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Authors: Kate A. Boorman

Darkthaw

BOOK: Darkthaw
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PUBLISHER'S NOTE: This is a work of fiction. Names, characters, places, and incidents are either the product of the author's imagination or are used fictitiously, and any resemblance to actual persons, living or dead, business establishments, events, or locales is entirely coincidental.

Library of Congress Cataloging-in-Publication Data

Boorman, Kate A.

Darkthaw : a Winterkill novel / by Kate A. Boorman.

pages cm

Summary: “Emmeline, kept so long behind walls, finally achieves her deepest desire: to leave the isolated world of the settlement and explore the wilderness that has long called to her. The subsequent journey, with First Peoples guide Matisa at her side, soon proves far more dangerous than anticipated”— Provided by publisher.

ISBN 978-1-4197-1663-8 (hardback)

[1. Fantasy. 2. Survival—Fiction. 3. Love—Fiction.] I. Title.

PZ7.B64618Dar 2015

[Fic]—dc23

2015008785

Text copyright © 2015 Kate A. Boorman

Illustrations copyright © 2015 Shane Rebenschied

Book design by Maria T. Middleton

Published in 2015 by Amulet Books, an imprint of ABRAMS. All rights reserved. No portion of this book may be reproduced, stored in a retrieval system, or transmitted in any form or by any means, mechanical, electronic, photocopying, recording, or otherwise, without written permission from the publisher.

Amulet Books and Amulet Paperbacks are registered trademarks of Harry N. Abrams, Inc.

Amulet Books are available at special discounts when purchased in quantity for premiums and promotions as well as fundraising or educational use. Special editions can also be created to specification. For details, contact [email protected] or the address below.

115 West 18th Street
New York, NY 10011
www.abramsbooks.com

Contents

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ACKNOWLEDGMENTS

ABOUT THE AUTHOR

THE RIVER IS SWOLLEN AND VIOLENT.

The dead lie beneath.

I fix my eyes where the banks close to a narrow gap and the river rushes through in a torrent. Where the trees bud out with soft green tips, bending in the springtime breeze. Where they sent my pa to his peace.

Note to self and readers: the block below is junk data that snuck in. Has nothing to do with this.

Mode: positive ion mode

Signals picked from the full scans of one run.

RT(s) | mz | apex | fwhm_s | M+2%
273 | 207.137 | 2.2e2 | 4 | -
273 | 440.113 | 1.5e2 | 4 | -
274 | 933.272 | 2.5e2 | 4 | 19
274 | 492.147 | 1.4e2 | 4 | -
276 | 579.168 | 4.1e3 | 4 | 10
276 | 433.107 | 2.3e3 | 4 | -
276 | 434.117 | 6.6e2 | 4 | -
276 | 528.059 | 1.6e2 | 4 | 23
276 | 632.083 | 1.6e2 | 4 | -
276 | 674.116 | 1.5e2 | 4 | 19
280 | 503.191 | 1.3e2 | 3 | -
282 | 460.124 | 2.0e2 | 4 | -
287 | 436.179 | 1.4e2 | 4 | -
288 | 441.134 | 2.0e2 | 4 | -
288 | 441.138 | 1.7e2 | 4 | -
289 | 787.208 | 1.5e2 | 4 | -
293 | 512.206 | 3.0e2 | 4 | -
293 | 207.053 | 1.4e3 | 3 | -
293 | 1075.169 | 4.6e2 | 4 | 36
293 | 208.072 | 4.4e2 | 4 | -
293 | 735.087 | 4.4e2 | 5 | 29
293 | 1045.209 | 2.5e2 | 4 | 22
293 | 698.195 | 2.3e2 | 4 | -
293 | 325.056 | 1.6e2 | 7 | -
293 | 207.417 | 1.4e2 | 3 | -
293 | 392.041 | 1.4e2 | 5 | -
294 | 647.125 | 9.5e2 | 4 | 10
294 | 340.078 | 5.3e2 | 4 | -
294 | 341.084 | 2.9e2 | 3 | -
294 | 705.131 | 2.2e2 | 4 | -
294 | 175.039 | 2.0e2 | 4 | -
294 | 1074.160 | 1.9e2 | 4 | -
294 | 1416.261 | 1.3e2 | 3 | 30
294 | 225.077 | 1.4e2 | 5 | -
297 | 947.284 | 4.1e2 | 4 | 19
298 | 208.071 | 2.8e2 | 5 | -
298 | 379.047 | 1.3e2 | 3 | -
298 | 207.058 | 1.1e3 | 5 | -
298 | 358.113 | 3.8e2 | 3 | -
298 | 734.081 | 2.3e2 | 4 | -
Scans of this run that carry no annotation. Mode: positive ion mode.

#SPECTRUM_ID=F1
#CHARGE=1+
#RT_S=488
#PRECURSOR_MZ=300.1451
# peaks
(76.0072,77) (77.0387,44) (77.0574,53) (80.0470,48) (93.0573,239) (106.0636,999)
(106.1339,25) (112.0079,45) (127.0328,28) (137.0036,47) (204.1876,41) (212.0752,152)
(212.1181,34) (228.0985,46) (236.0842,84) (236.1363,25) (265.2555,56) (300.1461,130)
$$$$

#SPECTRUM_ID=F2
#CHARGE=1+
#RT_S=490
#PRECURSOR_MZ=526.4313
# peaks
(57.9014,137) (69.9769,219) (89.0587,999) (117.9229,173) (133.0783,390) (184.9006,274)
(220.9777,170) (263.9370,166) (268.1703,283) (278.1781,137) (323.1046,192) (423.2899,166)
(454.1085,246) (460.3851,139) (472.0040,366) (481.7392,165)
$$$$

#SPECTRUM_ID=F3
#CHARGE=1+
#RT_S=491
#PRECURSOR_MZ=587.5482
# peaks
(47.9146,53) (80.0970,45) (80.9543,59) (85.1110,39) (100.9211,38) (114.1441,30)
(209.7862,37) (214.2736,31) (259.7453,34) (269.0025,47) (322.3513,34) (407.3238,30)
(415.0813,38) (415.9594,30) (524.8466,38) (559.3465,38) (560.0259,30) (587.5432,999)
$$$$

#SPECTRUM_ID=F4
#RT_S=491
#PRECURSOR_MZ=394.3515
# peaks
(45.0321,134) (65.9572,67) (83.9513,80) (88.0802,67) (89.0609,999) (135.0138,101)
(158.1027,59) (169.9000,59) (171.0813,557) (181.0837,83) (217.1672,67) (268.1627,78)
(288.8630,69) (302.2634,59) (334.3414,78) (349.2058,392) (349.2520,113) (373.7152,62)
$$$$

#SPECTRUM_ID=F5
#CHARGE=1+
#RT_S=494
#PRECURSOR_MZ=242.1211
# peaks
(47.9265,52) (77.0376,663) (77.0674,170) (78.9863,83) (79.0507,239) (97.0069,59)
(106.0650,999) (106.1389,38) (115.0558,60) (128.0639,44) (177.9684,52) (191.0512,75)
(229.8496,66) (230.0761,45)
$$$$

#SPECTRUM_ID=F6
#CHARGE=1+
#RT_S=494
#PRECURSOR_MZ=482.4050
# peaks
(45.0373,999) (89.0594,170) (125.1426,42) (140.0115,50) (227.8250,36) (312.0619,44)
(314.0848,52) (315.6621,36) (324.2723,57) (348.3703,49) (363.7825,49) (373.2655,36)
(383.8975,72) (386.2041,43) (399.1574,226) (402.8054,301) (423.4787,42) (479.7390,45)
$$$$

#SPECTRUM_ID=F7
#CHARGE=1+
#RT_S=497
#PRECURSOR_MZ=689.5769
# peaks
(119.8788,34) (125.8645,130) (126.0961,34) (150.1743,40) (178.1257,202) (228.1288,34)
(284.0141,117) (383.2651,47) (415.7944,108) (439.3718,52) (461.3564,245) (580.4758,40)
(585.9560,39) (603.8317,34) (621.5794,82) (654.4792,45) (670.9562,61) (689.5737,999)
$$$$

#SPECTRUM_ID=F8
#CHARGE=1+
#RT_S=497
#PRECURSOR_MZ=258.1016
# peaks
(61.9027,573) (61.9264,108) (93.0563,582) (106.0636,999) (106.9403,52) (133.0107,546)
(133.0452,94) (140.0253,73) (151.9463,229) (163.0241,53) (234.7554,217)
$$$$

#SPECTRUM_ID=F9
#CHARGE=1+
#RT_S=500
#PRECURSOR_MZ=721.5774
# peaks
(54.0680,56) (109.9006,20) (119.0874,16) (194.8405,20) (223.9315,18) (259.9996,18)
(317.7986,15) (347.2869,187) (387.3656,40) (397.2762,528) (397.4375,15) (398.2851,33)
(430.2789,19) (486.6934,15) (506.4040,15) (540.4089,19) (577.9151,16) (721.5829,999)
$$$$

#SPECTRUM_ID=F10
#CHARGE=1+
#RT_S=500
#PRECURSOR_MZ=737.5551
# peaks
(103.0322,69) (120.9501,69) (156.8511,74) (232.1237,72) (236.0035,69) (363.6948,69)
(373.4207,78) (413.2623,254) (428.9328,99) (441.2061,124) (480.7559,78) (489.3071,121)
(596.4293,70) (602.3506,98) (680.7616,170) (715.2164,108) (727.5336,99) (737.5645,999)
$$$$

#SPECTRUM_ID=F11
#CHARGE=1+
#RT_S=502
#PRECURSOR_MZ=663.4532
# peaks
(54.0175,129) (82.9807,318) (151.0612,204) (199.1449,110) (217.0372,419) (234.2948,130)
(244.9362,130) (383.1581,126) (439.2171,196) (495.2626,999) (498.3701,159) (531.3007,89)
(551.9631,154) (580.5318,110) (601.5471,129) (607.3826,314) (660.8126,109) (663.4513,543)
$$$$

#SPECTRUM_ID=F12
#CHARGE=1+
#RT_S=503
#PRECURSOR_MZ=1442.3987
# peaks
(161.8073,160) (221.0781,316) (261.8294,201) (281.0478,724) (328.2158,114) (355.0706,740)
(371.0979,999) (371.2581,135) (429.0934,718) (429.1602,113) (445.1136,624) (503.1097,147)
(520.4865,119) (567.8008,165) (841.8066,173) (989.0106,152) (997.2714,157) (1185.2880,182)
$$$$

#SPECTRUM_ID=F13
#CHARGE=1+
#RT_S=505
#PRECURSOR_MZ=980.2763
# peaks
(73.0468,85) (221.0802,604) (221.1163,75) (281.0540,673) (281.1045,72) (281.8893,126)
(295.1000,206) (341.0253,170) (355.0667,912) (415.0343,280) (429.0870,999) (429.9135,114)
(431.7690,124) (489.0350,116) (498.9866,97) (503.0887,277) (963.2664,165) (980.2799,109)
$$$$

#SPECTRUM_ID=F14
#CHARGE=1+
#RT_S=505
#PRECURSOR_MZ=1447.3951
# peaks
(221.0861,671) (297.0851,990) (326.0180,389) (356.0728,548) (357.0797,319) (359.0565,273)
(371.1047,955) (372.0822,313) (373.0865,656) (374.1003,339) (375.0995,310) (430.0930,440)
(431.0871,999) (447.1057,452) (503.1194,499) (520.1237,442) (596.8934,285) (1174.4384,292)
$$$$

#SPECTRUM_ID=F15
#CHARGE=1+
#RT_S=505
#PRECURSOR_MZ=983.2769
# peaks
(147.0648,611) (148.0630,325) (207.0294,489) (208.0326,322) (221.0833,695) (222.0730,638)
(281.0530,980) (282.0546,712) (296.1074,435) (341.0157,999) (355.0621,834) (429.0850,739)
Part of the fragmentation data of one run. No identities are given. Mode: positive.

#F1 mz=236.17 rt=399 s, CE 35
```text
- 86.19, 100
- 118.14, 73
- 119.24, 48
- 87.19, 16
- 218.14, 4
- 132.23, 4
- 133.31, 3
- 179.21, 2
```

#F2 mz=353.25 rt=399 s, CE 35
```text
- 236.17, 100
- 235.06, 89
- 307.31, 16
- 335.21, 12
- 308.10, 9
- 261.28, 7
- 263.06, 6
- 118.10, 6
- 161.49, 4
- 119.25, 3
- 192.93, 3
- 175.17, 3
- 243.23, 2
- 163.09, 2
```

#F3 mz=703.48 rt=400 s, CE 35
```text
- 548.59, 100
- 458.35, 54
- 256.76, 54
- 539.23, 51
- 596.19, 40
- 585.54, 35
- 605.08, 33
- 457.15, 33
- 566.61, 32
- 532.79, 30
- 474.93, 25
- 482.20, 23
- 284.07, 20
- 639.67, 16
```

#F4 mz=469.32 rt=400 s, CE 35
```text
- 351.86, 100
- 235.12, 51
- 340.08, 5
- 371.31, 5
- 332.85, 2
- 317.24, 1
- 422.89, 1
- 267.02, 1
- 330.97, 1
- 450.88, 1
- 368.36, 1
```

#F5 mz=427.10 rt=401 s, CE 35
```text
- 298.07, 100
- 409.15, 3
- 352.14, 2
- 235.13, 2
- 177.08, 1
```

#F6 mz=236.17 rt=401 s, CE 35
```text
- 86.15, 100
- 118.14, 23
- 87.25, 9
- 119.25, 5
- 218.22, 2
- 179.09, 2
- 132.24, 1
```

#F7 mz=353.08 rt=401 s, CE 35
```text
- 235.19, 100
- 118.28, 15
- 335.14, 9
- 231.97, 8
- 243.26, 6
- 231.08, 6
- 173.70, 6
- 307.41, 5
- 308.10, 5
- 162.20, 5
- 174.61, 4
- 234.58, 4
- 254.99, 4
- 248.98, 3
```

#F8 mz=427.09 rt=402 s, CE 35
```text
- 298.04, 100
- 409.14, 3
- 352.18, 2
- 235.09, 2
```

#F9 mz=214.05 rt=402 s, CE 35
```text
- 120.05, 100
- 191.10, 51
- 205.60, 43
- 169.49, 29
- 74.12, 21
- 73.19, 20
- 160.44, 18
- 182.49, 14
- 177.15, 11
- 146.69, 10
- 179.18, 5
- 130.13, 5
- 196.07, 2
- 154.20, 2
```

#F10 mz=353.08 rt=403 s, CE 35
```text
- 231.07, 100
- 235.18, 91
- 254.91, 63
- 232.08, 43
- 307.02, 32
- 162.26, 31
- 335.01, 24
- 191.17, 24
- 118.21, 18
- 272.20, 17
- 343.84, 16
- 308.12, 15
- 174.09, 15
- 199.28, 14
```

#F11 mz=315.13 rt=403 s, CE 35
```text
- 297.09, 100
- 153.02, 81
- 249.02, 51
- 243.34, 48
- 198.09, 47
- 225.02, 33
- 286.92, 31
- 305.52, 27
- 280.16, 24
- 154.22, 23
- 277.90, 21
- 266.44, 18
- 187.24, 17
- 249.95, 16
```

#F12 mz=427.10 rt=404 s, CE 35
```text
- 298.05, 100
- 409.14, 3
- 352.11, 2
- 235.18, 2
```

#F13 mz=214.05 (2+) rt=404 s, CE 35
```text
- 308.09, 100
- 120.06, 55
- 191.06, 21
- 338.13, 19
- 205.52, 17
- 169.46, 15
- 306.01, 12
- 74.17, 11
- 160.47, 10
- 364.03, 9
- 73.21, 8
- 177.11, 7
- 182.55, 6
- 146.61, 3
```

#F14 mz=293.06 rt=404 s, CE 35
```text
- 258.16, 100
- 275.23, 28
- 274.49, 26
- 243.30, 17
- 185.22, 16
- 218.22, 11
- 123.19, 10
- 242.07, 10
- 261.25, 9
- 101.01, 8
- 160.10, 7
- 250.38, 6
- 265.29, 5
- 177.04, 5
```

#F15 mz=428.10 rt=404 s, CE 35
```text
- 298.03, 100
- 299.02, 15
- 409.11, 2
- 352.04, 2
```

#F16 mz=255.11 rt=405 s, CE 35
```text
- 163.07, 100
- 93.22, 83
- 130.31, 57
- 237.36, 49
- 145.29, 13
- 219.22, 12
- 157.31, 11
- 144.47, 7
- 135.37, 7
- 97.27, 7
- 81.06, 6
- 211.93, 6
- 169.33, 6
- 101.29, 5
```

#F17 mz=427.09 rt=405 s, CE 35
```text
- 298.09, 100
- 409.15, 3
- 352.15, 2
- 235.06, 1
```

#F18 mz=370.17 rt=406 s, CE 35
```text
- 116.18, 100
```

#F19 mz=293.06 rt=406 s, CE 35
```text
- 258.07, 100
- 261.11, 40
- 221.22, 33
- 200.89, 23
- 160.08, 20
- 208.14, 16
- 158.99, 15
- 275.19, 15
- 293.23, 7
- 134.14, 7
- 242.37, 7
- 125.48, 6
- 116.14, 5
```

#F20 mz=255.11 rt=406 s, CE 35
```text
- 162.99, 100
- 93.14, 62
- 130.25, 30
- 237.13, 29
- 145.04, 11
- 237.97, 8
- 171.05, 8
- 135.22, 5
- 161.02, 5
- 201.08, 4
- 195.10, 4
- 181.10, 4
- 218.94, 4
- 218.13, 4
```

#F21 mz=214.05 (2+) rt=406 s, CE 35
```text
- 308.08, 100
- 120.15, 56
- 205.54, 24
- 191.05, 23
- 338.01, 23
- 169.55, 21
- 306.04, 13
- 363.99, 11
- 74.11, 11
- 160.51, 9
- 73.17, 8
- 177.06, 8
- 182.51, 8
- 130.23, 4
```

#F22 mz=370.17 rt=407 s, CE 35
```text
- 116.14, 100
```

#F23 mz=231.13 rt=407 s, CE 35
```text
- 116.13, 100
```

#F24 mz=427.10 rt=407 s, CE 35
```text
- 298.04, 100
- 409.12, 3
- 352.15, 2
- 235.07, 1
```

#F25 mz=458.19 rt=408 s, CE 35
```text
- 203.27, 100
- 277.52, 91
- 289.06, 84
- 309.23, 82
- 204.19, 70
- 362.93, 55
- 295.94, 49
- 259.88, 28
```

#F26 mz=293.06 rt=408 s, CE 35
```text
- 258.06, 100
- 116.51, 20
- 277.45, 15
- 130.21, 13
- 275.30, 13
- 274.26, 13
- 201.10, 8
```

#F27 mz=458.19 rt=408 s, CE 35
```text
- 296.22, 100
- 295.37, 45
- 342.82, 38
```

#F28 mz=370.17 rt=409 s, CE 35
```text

They did it quick, that very day he died to save me, before
La Prise
howled in and blinded us, before the world went dark. Wrapped in cloth tied at each end, his body was thrown to the deadly chunks of whirling ice. I had the memory of those waters deep in my bones, the hollow scream of the river loud in my ears, and I went with him, swirling down that giant hole of black.

Then Kane put his hand to the nape of my neck and pulled me, gentle, to his chest, his woodsmoke warmth. I heard the winter winds whistling through the trees, Kane's heart beating loud in my ear. Matisa put her unfamiliar, familiar hand in mine.

We took shelter. The dark rushed in. The river froze.

And our dreams began. Matisa's of death: river on fire, shattering bone, deafening sound. A war destroying the people she and I love. Mine of life: tall peaks of rock, snowcapped trees, shining waters. A valley where warm winds drift across an impossible lake: blue like a robin's egg yet green like the newest poplar buds. And all of it, calling out to me.

Matisa says we're the dreamers of her legend—two dreamers from “different times” who were meant to find each other. Last fall, I dreamt about Matisa every night. I dreamt she was out in the woods beyond our fortification, and the pull, the desire to find her, was so strong, I risked my own life to do it. She was dreaming of me, too. She left her home and searched these woods, a forbidden place among her people, to find me. All winterkill long, my dreams have been about life—my new life, out there. A small part of me wants to cling to that idea, wants to believe that this alone is the reason she came.